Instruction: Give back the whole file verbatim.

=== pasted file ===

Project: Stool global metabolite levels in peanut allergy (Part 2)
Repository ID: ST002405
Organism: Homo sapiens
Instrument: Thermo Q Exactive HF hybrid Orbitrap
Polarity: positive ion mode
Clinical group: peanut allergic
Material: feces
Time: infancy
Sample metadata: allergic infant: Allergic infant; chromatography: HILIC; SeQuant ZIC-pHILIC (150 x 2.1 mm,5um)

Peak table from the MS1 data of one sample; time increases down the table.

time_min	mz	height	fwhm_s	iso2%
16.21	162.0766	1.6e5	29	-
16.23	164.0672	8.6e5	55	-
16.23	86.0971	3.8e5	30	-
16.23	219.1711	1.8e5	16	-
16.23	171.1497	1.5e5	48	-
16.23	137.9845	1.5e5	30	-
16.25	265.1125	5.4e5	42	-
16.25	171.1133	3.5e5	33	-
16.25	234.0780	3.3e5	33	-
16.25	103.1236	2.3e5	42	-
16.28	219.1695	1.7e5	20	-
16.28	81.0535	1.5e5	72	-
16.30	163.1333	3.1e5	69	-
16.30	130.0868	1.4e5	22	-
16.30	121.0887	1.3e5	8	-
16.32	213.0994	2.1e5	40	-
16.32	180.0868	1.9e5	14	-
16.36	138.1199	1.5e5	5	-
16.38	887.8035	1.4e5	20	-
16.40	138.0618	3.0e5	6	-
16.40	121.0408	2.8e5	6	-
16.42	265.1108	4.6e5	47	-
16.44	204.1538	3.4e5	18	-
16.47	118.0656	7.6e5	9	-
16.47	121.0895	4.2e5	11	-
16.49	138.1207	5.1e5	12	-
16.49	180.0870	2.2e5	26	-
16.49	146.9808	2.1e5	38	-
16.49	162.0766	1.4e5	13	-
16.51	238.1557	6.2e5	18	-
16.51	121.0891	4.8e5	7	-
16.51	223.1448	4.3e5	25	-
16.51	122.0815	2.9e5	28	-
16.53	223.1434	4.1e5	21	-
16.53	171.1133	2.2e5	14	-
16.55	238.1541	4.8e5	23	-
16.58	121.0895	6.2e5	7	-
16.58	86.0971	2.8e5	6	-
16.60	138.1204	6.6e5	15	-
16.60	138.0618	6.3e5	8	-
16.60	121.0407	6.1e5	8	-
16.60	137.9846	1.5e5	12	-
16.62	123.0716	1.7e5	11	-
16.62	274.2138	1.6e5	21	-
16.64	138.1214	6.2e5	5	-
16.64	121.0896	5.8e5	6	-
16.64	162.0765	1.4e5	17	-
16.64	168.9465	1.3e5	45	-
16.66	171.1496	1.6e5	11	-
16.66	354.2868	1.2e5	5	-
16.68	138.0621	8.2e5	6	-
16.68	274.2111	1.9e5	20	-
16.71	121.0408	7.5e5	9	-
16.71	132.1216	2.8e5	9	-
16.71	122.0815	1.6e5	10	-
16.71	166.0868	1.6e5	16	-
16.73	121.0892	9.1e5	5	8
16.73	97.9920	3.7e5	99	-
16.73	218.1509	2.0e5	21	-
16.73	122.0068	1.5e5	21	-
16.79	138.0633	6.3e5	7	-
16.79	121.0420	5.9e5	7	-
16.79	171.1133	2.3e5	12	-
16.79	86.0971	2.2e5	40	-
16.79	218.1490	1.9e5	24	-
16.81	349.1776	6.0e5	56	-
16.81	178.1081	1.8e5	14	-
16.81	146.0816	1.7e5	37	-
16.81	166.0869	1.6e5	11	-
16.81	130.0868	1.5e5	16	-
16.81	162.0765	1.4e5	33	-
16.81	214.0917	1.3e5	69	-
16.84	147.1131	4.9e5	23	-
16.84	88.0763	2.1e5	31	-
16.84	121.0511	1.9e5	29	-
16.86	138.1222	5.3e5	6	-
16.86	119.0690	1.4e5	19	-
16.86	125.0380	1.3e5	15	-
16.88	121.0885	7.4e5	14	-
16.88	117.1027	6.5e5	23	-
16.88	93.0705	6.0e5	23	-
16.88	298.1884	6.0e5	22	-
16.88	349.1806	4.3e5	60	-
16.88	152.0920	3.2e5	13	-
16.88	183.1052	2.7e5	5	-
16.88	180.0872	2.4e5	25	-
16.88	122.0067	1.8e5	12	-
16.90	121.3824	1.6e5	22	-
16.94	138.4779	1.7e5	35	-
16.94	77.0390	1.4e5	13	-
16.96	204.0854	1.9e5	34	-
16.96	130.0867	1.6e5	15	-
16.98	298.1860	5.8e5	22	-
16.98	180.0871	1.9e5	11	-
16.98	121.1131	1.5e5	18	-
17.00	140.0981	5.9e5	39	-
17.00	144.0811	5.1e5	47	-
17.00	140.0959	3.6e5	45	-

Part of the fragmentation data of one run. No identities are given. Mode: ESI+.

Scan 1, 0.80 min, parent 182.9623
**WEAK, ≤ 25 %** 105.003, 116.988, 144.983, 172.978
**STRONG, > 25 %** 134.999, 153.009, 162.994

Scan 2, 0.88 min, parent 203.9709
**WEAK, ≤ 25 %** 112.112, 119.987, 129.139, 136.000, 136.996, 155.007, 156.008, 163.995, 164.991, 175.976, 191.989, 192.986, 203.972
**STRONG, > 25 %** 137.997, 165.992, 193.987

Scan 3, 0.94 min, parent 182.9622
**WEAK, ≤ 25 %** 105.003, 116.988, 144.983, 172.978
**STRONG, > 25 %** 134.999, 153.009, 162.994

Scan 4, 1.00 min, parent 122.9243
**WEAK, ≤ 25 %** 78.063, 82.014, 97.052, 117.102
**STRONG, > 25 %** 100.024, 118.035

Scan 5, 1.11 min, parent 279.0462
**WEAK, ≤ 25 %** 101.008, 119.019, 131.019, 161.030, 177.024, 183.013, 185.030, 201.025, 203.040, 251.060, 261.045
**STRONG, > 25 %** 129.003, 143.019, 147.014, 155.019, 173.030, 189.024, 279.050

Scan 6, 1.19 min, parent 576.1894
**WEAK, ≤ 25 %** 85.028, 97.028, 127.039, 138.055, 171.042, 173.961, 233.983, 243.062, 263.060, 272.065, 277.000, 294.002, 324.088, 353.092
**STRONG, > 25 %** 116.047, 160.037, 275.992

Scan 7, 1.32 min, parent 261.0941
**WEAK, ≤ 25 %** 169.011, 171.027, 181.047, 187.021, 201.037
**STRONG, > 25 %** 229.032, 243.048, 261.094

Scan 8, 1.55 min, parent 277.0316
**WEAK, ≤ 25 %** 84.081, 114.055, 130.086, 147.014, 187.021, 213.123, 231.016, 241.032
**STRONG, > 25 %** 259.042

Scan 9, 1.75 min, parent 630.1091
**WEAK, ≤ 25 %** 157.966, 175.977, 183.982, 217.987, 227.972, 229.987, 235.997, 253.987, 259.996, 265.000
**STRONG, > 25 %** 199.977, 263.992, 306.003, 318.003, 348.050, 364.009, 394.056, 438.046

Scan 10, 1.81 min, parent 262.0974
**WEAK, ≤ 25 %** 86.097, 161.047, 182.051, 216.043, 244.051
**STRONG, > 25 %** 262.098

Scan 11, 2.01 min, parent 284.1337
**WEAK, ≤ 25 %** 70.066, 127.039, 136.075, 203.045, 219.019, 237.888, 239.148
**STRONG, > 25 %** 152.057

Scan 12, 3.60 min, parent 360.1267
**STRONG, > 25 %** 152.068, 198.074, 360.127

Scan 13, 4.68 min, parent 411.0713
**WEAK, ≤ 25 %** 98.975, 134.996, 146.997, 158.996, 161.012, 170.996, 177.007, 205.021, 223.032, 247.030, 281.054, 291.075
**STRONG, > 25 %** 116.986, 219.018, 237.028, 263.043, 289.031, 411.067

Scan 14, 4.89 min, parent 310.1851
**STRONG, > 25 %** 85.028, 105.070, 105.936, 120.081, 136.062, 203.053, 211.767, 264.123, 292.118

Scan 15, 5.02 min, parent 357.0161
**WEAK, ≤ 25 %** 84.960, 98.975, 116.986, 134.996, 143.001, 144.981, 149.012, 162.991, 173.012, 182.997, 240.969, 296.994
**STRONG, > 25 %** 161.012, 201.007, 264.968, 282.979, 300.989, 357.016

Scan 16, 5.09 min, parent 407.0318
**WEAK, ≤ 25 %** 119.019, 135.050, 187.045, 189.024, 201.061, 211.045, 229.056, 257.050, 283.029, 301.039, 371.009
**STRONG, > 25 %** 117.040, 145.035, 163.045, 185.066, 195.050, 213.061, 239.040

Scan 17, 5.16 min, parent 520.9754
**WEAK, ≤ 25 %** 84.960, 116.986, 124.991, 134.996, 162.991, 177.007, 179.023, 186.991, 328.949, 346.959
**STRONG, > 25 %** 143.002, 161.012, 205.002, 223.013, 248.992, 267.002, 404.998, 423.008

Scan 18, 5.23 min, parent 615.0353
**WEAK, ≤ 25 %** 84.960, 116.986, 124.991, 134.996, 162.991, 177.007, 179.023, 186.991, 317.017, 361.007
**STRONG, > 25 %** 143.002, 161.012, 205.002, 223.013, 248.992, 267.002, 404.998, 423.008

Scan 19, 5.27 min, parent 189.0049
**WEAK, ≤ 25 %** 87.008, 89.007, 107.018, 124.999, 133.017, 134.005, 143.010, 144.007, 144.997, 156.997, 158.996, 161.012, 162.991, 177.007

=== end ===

Project: Stool global metabolite levels in peanut allergy (Part 2)
Repository ID: ST002405
Organism: Homo sapiens
Instrument: Thermo Q Exactive HF hybrid Orbitrap
Polarity: positive ion mode
Clinical group: peanut allergic
Material: feces
Time: infancy
Sample metadata: allergic infant: Allergic infant; chromatography: HILIC; SeQuant ZIC-pHILIC (150 x 2.1 mm,5um)

Peak table from the MS1 data of one sample; time increases down the table.

time_min	mz	height	fwhm_s	iso2%
16.21	162.0766	1.6e5	29	-
16.23	164.0672	8.6e5	55	-
16.23	86.0971	3.8e5	30	-
16.23	219.1711	1.8e5	16	-
16.23	171.1497	1.5e5	48	-
16.23	137.9845	1.5e5	30	-
16.25	265.1125	5.4e5	42	-
16.25	171.1133	3.5e5	33	-
16.25	234.0780	3.3e5	33	-
16.25	103.1236	2.3e5	42	-
16.28	219.1695	1.7e5	20	-
16.28	81.0535	1.5e5	72	-
16.30	163.1333	3.1e5	69	-
16.30	130.0868	1.4e5	22	-
16.30	121.0887	1.3e5	8	-
16.32	213.0994	2.1e5	40	-
16.32	180.0868	1.9e5	14	-
16.36	138.1199	1.5e5	5	-
16.38	887.8035	1.4e5	20	-
16.40	138.0618	3.0e5	6	-
16.40	121.0408	2.8e5	6	-
16.42	265.1108	4.6e5	47	-
16.44	204.1538	3.4e5	18	-
16.47	118.0656	7.6e5	9	-
16.47	121.0895	4.2e5	11	-
16.49	138.1207	5.1e5	12	-
16.49	180.0870	2.2e5	26	-
16.49	146.9808	2.1e5	38	-
16.49	162.0766	1.4e5	13	-
16.51	238.1557	6.2e5	18	-
16.51	121.0891	4.8e5	7	-
16.51	223.1448	4.3e5	25	-
16.51	122.0815	2.9e5	28	-
16.53	223.1434	4.1e5	21	-
16.53	171.1133	2.2e5	14	-
16.55	238.1541	4.8e5	23	-
16.58	121.0895	6.2e5	7	-
16.58	86.0971	2.8e5	6	-
16.60	138.1204	6.6e5	15	-
16.60	138.0618	6.3e5	8	-
16.60	121.0407	6.1e5	8	-
16.60	137.9846	1.5e5	12	-
16.62	123.0716	1.7e5	11	-
16.62	274.2138	1.6e5	21	-
16.64	138.1214	6.2e5	5	-
16.64	121.0896	5.8e5	6	-
16.64	162.0765	1.4e5	17	-
16.64	168.9465	1.3e5	45	-
16.66	171.1496	1.6e5	11	-
16.66	354.2868	1.2e5	5	-
16.68	138.0621	8.2e5	6	-
16.68	274.2111	1.9e5	20	-
16.71	121.0408	7.5e5	9	-
16.71	132.1216	2.8e5	9	-
16.71	122.0815	1.6e5	10	-
16.71	166.0868	1.6e5	16	-
16.73	121.0892	9.1e5	5	8
16.73	97.9920	3.7e5	99	-
16.73	218.1509	2.0e5	21	-
16.73	122.0068	1.5e5	21	-
16.79	138.0633	6.3e5	7	-
16.79	121.0420	5.9e5	7	-
16.79	171.1133	2.3e5	12	-
16.79	86.0971	2.2e5	40	-
16.79	218.1490	1.9e5	24	-
16.81	349.1776	6.0e5	56	-
16.81	178.1081	1.8e5	14	-
16.81	146.0816	1.7e5	37	-
16.81	166.0869	1.6e5	11	-
16.81	130.0868	1.5e5	16	-
16.81	162.0765	1.4e5	33	-
16.81	214.0917	1.3e5	69	-
16.84	147.1131	4.9e5	23	-
16.84	88.0763	2.1e5	31	-
16.84	121.0511	1.9e5	29	-
16.86	138.1222	5.3e5	6	-
16.86	119.0690	1.4e5	19	-
16.86	125.0380	1.3e5	15	-
16.88	121.0885	7.4e5	14	-
16.88	117.1027	6.5e5	23	-
16.88	93.0705	6.0e5	23	-
16.88	298.1884	6.0e5	22	-
16.88	349.1806	4.3e5	60	-
16.88	152.0920	3.2e5	13	-
16.88	183.1052	2.7e5	5	-
16.88	180.0872	2.4e5	25	-
16.88	122.0067	1.8e5	12	-
16.90	121.3824	1.6e5	22	-
16.94	138.4779	1.7e5	35	-
16.94	77.0390	1.4e5	13	-
16.96	204.0854	1.9e5	34	-
16.96	130.0867	1.6e5	15	-
16.98	298.1860	5.8e5	22	-
16.98	180.0871	1.9e5	11	-
16.98	121.1131	1.5e5	18	-
17.00	140.0981	5.9e5	39	-
17.00	144.0811	5.1e5	47	-
17.00	140.0959	3.6e5	45	-

Part of the fragmentation data of one run. No identities are given. Mode: ESI+.

Scan 1, 0.80 min, parent 182.9623
**WEAK, ≤ 25 %** 105.003, 116.988, 144.983, 172.978
**STRONG, > 25 %** 134.999, 153.009, 162.994

Scan 2, 0.88 min, parent 203.9709
**WEAK, ≤ 25 %** 112.112, 119.987, 129.139, 136.000, 136.996, 155.007, 156.008, 163.995, 164.991, 175.976, 191.989, 192.986, 203.972
**STRONG, > 25 %** 137.997, 165.992, 193.987

Scan 3, 0.94 min, parent 182.9622
**WEAK, ≤ 25 %** 105.003, 116.988, 144.983, 172.978
**STRONG, > 25 %** 134.999, 153.009, 162.994

Scan 4, 1.00 min, parent 122.9243
**WEAK, ≤ 25 %** 78.063, 82.014, 97.052, 117.102
**STRONG, > 25 %** 100.024, 118.035

Scan 5, 1.11 min, parent 279.0462
**WEAK, ≤ 25 %** 101.008, 119.019, 131.019, 161.030, 177.024, 183.013, 185.030, 201.025, 203.040, 251.060, 261.045
**STRONG, > 25 %** 129.003, 143.019, 147.014, 155.019, 173.030, 189.024, 279.050

Scan 6, 1.19 min, parent 576.1894
**WEAK, ≤ 25 %** 85.028, 97.028, 127.039, 138.055, 171.042, 173.961, 233.983, 243.062, 263.060, 272.065, 277.000, 294.002, 324.088, 353.092
**STRONG, > 25 %** 116.047, 160.037, 275.992

Scan 7, 1.32 min, parent 261.0941
**WEAK, ≤ 25 %** 169.011, 171.027, 181.047, 187.021, 201.037
**STRONG, > 25 %** 229.032, 243.048, 261.094

Scan 8, 1.55 min, parent 277.0316
**WEAK, ≤ 25 %** 84.081, 114.055, 130.086, 147.014, 187.021, 213.123, 231.016, 241.032
**STRONG, > 25 %** 259.042

Scan 9, 1.75 min, parent 630.1091
**WEAK, ≤ 25 %** 157.966, 175.977, 183.982, 217.987, 227.972, 229.987, 235.997, 253.987, 259.996, 265.000
**STRONG, > 25 %** 199.977, 263.992, 306.003, 318.003, 348.050, 364.009, 394.056, 438.046

Scan 10, 1.81 min, parent 262.0974
**WEAK, ≤ 25 %** 86.097, 161.047, 182.051, 216.043, 244.051
**STRONG, > 25 %** 262.098

Scan 11, 2.01 min, parent 284.1337
**WEAK, ≤ 25 %** 70.066, 127.039, 136.075, 203.045, 219.019, 237.888, 239.148
**STRONG, > 25 %** 152.057

Scan 12, 3.60 min, parent 360.1267
**STRONG, > 25 %** 152.068, 198.074, 360.127

Scan 13, 4.68 min, parent 411.0713
**WEAK, ≤ 25 %** 98.975, 134.996, 146.997, 158.996, 161.012, 170.996, 177.007, 205.021, 223.032, 247.030, 281.054, 291.075
**STRONG, > 25 %** 116.986, 219.018, 237.028, 263.043, 289.031, 411.067

Scan 14, 4.89 min, parent 310.1851
**STRONG, > 25 %** 85.028, 105.070, 105.936, 120.081, 136.062, 203.053, 211.767, 264.123, 292.118

Scan 15, 5.02 min, parent 357.0161
**WEAK, ≤ 25 %** 84.960, 98.975, 116.986, 134.996, 143.001, 144.981, 149.012, 162.991, 173.012, 182.997, 240.969, 296.994
**STRONG, > 25 %** 161.012, 201.007, 264.968, 282.979, 300.989, 357.016

Scan 16, 5.09 min, parent 407.0318
**WEAK, ≤ 25 %** 119.019, 135.050, 187.045, 189.024, 201.061, 211.045, 229.056, 257.050, 283.029, 301.039, 371.009
**STRONG, > 25 %** 117.040, 145.035, 163.045, 185.066, 195.050, 213.061, 239.040

Scan 17, 5.16 min, parent 520.9754
**WEAK, ≤ 25 %** 84.960, 116.986, 124.991, 134.996, 162.991, 177.007, 179.023, 186.991, 328.949, 346.959
**STRONG, > 25 %** 143.002, 161.012, 205.002, 223.013, 248.992, 267.002, 404.998, 423.008

Scan 18, 5.23 min, parent 615.0353
**WEAK, ≤ 25 %** 84.960, 116.986, 124.991, 134.996, 162.991, 177.007, 179.023, 186.991, 317.017, 361.007
**STRONG, > 25 %** 143.002, 161.012, 205.002, 223.013, 248.992, 267.002, 404.998, 423.008

Scan 19, 5.27 min, parent 189.0049
**WEAK, ≤ 25 %** 87.008, 89.007, 107.018, 124.999, 133.017, 134.005, 143.010, 144.007, 144.997, 156.997, 158.996, 161.012, 162.991, 177.007